City’s computers automate responses to residents
In 1998, Chicago was using an outdated computer system to track residents’ service requests. City officials were faced with the option of updating the system for Y2K or replacing it. To help make that decision, city officials investigated how residents requested city services, such as garbage collection, fallen tree removal and street clearing, and how well the city responded to those requests with its old computer system.
Officials concluded that the old system no longer met the city’s needs and decided to replace it with one that would improve communication between departments and reduce the response time to residents’ requests. City officials also wanted a computer system that could generate information to help departments improve service delivery.
In May 1999, the city created a 311 call center to handle all non-emergency phone calls from residents. It installed a server and about 75 PCs and began using enterprise-wide software developed by Schaumburg, Ill.-based Motorola to track departments’ responses to the calls. The software facilitates coordination among departments in situations that require a multi-agency response. It alerts the appropriate department when one phase of work ends and another is ready to begin, thus reducing costly delays.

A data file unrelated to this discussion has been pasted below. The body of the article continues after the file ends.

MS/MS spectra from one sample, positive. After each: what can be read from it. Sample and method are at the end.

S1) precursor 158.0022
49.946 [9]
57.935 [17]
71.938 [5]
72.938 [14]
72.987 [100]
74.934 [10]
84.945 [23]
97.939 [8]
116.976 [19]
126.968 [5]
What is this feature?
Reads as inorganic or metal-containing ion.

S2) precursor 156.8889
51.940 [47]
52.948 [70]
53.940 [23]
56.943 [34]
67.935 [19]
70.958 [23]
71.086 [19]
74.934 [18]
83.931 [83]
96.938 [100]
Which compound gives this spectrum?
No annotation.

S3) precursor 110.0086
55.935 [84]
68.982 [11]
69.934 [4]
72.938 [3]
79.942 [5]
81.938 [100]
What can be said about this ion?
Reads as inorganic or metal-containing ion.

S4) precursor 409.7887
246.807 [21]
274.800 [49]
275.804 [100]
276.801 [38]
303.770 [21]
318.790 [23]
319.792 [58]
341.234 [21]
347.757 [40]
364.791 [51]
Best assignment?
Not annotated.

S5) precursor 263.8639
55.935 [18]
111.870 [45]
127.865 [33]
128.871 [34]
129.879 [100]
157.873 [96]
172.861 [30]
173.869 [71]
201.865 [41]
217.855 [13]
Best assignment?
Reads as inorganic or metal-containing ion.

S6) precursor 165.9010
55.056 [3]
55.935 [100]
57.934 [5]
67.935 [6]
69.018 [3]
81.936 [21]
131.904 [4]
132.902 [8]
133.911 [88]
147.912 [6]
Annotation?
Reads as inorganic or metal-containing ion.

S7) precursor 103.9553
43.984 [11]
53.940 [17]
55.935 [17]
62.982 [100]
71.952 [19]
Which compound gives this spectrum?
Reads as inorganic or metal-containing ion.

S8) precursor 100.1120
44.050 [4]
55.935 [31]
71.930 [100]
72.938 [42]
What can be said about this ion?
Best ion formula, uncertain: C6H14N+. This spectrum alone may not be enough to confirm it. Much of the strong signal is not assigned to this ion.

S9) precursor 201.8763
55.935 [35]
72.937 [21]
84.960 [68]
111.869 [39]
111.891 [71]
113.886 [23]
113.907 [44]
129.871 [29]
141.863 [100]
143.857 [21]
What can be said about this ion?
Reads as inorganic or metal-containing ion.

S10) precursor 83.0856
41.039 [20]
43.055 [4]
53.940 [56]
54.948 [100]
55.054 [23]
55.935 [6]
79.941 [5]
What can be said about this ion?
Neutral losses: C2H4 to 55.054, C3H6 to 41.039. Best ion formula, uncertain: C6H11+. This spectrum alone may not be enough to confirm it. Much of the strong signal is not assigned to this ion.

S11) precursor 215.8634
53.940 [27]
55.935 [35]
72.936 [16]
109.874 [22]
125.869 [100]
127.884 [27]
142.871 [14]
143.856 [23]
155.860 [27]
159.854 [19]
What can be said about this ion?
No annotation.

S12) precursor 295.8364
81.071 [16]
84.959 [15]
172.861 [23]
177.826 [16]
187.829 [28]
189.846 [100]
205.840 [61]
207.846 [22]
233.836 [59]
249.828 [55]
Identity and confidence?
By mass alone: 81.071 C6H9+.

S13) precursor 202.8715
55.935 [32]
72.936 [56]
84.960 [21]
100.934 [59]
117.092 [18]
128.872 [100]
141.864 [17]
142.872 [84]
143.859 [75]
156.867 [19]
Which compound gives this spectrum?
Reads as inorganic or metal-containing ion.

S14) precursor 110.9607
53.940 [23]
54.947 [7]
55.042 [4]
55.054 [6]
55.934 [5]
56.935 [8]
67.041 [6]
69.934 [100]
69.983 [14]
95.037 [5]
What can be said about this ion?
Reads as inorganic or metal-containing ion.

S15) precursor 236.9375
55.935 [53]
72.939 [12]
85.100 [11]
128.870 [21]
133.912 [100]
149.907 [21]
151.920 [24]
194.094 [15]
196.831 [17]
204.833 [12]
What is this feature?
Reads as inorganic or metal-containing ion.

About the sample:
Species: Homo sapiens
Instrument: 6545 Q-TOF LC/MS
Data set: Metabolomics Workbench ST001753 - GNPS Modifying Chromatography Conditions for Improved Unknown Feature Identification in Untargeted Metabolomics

Chicago’s goal with the software is to automate responses to residents’ requests for services. (Residents can call 311, call a city department or alderman, or visit the city Web site to request services.) No matter how residents contact the city, their requests are logged and tracked using the software.
The service request system has improved efficiency by:
Simplifying communication. Residents can call one phone number, visit the city Web site or visit one city agency to enter any request for service.
Reducing response time.
Producing real-time reports. Managers can access trends and response times for specific types of requests, which helps them highlight outstanding performance and target efficiency needs.
Broadening phone directory access. Chicago is taking advantage of the system to implement a citywide phone directory, which can be accessed on the Internet. Individual departments update the directory.
The service request system has helped the Department of Sewers reduce its response time in certain areas by 83 percent, and the Bureau of Electricity has saved hundreds of hours by using the system to identify duplicate requests for street light repairs. Additionally, the city has reduced its auto impound inventory from 120 percent of capacity to 80 percent of capacity. The system processes all activities related to abandoned and towed vehicles — from the time a tow request is made through the time the impounded vehicle is released. Automobiles no longer stay in the impound lot because of information processing snafus.